Here’s Who Ended Up on the Throne in the Game of Thrones Series Finale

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Warning: This post contains spoilers for Game of Thrones season 8.

Throughout Game of Throneseight-season run, many fans have had the same question: “who will sit on the Iron Throne in the end?”

When Thrones began, we learned that King Robert Baratheon had ruled the Seven Kingdoms since Robert’s Rebellion ended Aerys II “The Mad King” Targaryen’s reign 17 years earlier. Since then, we saw Joffrey Baratheon, Tommen Baratheon and Cersei Lannister ascend the Iron Throne while countless others — including Daenerys Targaryen, Stannis Baratheon and Balon Greyjoy — all proclaimed themselves the rightful heir.

But in terms of actual birthright, it was Jon Snow — a.k.a. Aegon Targaryen, the trueborn son of Rhaegar Targaryen and Lyanna Stark — who had the greatest claim to the throne.

Photo illustration by James Kim and Martin Gee for TIME; HBO

Jon had made it perfectly clear that he had no desire to be king, but in the Game of Thrones series finale, he was nonetheless forced to kill Daenerys to prevent yet another tyrant from taking over the realm. As Cersei told Ned Stark in season 1, “When you play the game of thrones, you win or you die.”

Here’s who won the throne once Daenerys was dead.

Who won the throne?

Maisie Williams as Arya Stark, Isaac Hempstead Wright as Bran Stark and Sophie Turner as Sansa Stark in the series finale of Game of Thrones.Isaac Hempstead Wright as Bran Stark in the series finale of Game of Thrones.

After Jon Snow killed Daenerys Targaryen in the Game of Thrones series finale, he was once again exiled to the Wall to live out the rest of his life as a brother in the Night’s Watch. It was left up to a council of the lords and ladies of Westeros to decide who would rule over the realm. However, since Drogon had destroyed the Iron Throne in a blast of fiery grief, no ruler would ever again sit on top of the thousand blades of Aegon’s enemies.

Because there was no one with a birthright claim to the throne left, Samwell Tarly proposed that they let everyone in Westeros vote to choose their next ruler. However, once that idea had been laughed out of the Dragonpit, Tyrion chimed in to suggest that they narrow the selection committee down to just the nobles.

It was then decided that Bran Stark, a.k.a. Bran the Broken, would be the new King of the Six Kingdoms — Sansa insisted that the North still remain an independent kingdom and was subsequently named Queen in the North.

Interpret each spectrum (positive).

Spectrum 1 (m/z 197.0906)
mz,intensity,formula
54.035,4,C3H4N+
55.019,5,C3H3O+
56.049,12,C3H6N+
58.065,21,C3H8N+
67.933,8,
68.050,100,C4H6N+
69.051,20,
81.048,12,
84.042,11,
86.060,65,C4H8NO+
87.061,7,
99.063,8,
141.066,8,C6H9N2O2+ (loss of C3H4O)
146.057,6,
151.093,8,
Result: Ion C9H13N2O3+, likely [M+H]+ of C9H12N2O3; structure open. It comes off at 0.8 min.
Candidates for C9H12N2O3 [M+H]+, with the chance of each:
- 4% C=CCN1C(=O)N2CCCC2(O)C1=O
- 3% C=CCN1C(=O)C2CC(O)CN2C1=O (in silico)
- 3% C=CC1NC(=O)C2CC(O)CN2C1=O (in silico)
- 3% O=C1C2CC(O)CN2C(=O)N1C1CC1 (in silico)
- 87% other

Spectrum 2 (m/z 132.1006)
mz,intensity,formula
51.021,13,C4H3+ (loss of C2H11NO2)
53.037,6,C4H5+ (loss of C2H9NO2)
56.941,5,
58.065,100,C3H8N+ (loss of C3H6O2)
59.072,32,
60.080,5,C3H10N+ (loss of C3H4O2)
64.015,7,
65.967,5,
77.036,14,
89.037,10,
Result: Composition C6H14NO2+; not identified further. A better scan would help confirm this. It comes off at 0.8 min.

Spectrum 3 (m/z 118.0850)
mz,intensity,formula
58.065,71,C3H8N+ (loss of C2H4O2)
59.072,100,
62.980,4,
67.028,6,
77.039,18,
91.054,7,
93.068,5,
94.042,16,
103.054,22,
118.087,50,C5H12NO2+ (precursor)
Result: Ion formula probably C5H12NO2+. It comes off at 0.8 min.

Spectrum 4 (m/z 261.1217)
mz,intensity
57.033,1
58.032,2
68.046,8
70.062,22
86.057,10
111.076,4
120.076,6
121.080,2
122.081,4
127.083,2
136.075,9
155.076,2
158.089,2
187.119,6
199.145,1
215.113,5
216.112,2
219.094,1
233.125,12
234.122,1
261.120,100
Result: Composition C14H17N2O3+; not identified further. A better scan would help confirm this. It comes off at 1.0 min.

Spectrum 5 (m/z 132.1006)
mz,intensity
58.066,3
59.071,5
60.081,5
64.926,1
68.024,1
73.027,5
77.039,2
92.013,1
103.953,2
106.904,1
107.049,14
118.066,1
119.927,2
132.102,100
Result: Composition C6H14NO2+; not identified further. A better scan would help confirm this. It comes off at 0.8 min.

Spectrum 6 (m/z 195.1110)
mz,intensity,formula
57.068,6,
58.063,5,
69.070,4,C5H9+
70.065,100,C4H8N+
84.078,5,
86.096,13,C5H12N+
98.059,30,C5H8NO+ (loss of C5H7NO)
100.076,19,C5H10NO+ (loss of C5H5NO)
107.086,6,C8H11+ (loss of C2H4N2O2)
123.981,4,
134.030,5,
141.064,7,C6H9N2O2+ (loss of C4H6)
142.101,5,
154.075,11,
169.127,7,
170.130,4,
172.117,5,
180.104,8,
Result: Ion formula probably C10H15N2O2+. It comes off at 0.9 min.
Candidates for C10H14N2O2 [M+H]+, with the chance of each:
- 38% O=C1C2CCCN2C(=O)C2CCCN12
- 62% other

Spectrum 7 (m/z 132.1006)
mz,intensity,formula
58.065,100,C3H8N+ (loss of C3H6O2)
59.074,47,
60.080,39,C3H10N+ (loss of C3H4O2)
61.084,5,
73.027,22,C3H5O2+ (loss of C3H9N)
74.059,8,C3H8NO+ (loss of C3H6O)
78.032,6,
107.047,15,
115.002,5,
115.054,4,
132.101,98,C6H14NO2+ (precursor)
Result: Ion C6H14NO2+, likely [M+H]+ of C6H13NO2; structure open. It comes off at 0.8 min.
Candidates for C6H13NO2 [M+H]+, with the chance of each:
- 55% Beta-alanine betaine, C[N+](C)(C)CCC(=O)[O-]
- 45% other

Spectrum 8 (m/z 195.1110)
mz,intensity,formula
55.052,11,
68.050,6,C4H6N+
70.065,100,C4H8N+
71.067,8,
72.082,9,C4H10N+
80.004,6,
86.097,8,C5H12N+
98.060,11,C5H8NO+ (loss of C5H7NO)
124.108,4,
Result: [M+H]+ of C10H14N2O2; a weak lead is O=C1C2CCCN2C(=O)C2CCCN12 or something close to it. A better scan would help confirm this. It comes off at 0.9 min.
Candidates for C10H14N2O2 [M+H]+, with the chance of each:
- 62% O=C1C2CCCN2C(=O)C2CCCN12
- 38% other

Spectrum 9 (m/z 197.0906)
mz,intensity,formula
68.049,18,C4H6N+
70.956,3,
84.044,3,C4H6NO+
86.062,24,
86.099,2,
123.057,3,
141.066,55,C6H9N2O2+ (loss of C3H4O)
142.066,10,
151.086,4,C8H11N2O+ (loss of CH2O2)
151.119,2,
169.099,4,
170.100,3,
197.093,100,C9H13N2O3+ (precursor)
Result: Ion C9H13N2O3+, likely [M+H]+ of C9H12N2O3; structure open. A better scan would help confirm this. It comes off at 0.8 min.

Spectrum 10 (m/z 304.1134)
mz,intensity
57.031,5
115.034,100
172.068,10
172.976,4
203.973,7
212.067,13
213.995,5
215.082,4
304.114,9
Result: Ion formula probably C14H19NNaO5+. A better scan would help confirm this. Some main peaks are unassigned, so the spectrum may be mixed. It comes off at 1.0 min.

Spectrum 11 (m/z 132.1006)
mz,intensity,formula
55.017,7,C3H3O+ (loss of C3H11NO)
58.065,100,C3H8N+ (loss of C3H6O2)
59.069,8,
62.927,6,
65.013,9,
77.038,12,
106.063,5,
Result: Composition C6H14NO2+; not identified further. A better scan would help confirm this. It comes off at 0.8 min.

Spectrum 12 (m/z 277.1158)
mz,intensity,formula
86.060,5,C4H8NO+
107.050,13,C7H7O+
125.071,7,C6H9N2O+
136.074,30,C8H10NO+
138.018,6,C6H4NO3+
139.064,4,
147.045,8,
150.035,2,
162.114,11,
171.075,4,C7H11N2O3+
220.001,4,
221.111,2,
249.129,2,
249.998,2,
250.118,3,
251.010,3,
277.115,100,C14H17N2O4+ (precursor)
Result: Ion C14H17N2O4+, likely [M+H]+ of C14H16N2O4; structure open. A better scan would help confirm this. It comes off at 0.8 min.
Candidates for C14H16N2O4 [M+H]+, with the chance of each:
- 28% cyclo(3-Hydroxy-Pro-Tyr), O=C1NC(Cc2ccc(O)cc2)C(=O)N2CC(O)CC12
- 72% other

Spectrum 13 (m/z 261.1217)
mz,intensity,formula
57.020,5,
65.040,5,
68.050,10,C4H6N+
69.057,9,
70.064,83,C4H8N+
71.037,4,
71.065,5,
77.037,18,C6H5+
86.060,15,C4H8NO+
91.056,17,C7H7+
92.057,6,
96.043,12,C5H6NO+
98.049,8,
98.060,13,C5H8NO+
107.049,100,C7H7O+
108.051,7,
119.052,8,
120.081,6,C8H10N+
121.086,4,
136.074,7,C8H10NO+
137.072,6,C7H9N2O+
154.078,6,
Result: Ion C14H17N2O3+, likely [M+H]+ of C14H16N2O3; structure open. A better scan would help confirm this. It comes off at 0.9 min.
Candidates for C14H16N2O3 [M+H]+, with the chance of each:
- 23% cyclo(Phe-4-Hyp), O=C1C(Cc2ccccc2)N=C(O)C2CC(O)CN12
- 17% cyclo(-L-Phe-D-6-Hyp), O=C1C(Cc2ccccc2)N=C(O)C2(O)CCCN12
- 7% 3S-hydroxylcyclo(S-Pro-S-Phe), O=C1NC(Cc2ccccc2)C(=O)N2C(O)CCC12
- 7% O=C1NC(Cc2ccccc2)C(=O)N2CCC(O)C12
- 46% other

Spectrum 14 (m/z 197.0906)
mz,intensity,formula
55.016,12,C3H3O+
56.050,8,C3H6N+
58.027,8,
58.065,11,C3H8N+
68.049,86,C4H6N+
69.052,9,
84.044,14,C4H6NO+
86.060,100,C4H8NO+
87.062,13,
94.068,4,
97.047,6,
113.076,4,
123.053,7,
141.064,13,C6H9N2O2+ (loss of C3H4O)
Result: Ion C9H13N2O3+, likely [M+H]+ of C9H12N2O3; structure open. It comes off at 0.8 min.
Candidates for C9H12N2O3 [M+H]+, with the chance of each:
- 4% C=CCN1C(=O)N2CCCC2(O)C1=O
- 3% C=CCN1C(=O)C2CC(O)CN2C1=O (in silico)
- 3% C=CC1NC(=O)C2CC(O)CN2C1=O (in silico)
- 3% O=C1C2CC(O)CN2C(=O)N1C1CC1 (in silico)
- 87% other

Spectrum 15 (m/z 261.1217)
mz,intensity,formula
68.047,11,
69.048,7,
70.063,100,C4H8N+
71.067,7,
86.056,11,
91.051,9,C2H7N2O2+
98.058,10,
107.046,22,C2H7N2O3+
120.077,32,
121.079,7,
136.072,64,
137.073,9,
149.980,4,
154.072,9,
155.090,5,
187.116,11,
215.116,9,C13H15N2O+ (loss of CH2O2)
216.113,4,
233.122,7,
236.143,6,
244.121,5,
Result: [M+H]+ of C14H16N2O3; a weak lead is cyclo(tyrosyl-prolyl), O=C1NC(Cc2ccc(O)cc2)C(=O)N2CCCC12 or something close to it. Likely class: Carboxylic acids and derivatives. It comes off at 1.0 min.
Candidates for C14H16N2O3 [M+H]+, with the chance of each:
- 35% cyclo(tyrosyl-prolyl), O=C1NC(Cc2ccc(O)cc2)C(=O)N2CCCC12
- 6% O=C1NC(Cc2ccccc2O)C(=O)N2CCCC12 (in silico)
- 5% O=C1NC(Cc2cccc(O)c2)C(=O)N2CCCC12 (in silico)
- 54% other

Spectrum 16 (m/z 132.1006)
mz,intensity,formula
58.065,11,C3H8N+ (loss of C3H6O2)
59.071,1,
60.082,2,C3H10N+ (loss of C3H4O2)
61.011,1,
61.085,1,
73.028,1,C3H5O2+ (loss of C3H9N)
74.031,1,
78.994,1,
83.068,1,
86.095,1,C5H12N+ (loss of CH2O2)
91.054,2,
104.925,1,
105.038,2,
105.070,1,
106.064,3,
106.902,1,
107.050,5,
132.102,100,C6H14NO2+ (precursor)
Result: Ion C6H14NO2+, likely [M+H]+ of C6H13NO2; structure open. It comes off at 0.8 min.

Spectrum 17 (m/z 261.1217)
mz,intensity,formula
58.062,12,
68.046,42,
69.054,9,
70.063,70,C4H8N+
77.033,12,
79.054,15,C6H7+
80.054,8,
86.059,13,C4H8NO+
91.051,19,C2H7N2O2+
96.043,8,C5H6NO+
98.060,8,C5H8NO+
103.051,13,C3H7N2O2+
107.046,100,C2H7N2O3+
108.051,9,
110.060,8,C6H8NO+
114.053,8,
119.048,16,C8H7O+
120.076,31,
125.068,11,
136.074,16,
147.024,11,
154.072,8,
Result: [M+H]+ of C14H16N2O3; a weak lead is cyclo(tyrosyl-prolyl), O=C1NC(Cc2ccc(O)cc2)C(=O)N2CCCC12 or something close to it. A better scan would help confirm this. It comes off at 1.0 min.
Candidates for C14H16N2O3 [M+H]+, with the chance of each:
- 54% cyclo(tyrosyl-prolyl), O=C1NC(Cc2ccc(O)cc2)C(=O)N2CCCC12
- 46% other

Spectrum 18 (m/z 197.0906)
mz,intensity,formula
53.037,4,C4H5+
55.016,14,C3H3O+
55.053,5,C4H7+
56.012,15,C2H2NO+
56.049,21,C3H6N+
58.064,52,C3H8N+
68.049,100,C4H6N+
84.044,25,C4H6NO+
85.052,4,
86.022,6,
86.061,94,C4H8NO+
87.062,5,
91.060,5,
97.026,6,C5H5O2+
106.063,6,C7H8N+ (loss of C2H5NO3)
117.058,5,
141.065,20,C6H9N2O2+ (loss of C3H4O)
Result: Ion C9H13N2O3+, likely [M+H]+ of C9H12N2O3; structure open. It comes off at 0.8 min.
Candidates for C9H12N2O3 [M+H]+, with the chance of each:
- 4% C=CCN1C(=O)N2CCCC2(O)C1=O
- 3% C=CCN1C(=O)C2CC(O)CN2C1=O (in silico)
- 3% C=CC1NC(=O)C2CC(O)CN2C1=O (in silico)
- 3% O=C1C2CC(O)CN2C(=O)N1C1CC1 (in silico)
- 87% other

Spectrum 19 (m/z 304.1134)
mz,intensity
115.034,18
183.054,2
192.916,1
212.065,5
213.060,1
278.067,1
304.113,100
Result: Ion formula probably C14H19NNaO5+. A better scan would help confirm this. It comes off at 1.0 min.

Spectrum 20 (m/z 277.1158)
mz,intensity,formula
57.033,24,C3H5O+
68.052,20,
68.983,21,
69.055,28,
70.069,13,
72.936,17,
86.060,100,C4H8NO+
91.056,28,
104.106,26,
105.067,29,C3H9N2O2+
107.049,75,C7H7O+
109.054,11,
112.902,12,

“What unites people? Armies? Gold? Flags? Stories.” Tyrion mused while campaigning for Bran. “There’s nothing in the world more powerful than a good story. Nothing can stop it. No enemy can defeat it. And who has a better story than Bran the Broken? The boy who fell from a high tower and lived. He knew he’d never walk again, so he learned to fly. He crossed beyond the Wall, a crippled boy, and became the Three-Eyed Raven. He is our memory, the keeper of all our stories. The wars, weddings, births, massacres, famines. Our triumphs. Our defeats. Our past. Who better to lead us into the future?”

Here’s why Bran sitting on the throne is so significant

Bran Stark being voted in as the new king of the Six Kingdoms marked the first time in Westerosi history that a somewhat democratic system was used to select the ruler of the realm. And just as Daenerys had promised to do in season 6, the selection broke the wheel of tyranny and oppression that had long crushed the common people of Westeros beneath its spokes.

Bran ending up on the throne also lends credence to the theory that the history of Westeros is cyclical, something that Thrones has seemed to signal throughout its run.

George R. R. Martin has also appeared to hint at this in his A Song of Ice and Fire book series. In A Game of Thrones, Martin gives Bran an inner monologue in which he remembers a story that his nurse, Old Nan, told him about Bran the Builder, the founder of House Stark.

Thousands and thousands of years ago, Brandon the Builder had raised Winterfell, and some said the Wall. Bran knew the story, but it had never been his favorite. Maybe one of the other Brandons had liked that story. Sometimes Nan would talk to him as if he were her Brandon, the baby she had nursed all those years ago, and sometimes she confused him with his uncle Brandon, who was killed by the Mad King before Bran was even born. She had lived so long, Mother had told him once, that all the Brandon Starks had become one person in her head.

Not to mention that HBO previously fanned the flames of theory that history was (literally) doomed to repeat itself when it showed Bran the Builder being carried around on a platform — indicating he may have been paralyzed just like Bran Stark — in an extra about the history of Westeros on the Game of Thrones DVD box set.

However, Bran sitting on the throne was not an ending that satisfied all fans. To many, Bran was an unlikely candidate to end up on the throne as it seemed like his role as the Three-Eyed Raven would keep him busy enough as it was. Others felt that the importance of Jon’s true parentage had been thrown under the carpet.

“Just so I understand, Jon Snow is the true and the rightful heir to the throne BUT is sent to the wall,” one viewer tweeted. “On the other hand, Bran could have saved millions of innocent lives but didn’t AND still is fit to be a king? Wait what?!”

However, Bran himself apparently knew that he was always destined to become king. “I ask you now, if we choose you, will you wear the crown?” Tyrion questioned him.

“Why do you think I came all this way?” Bran responded.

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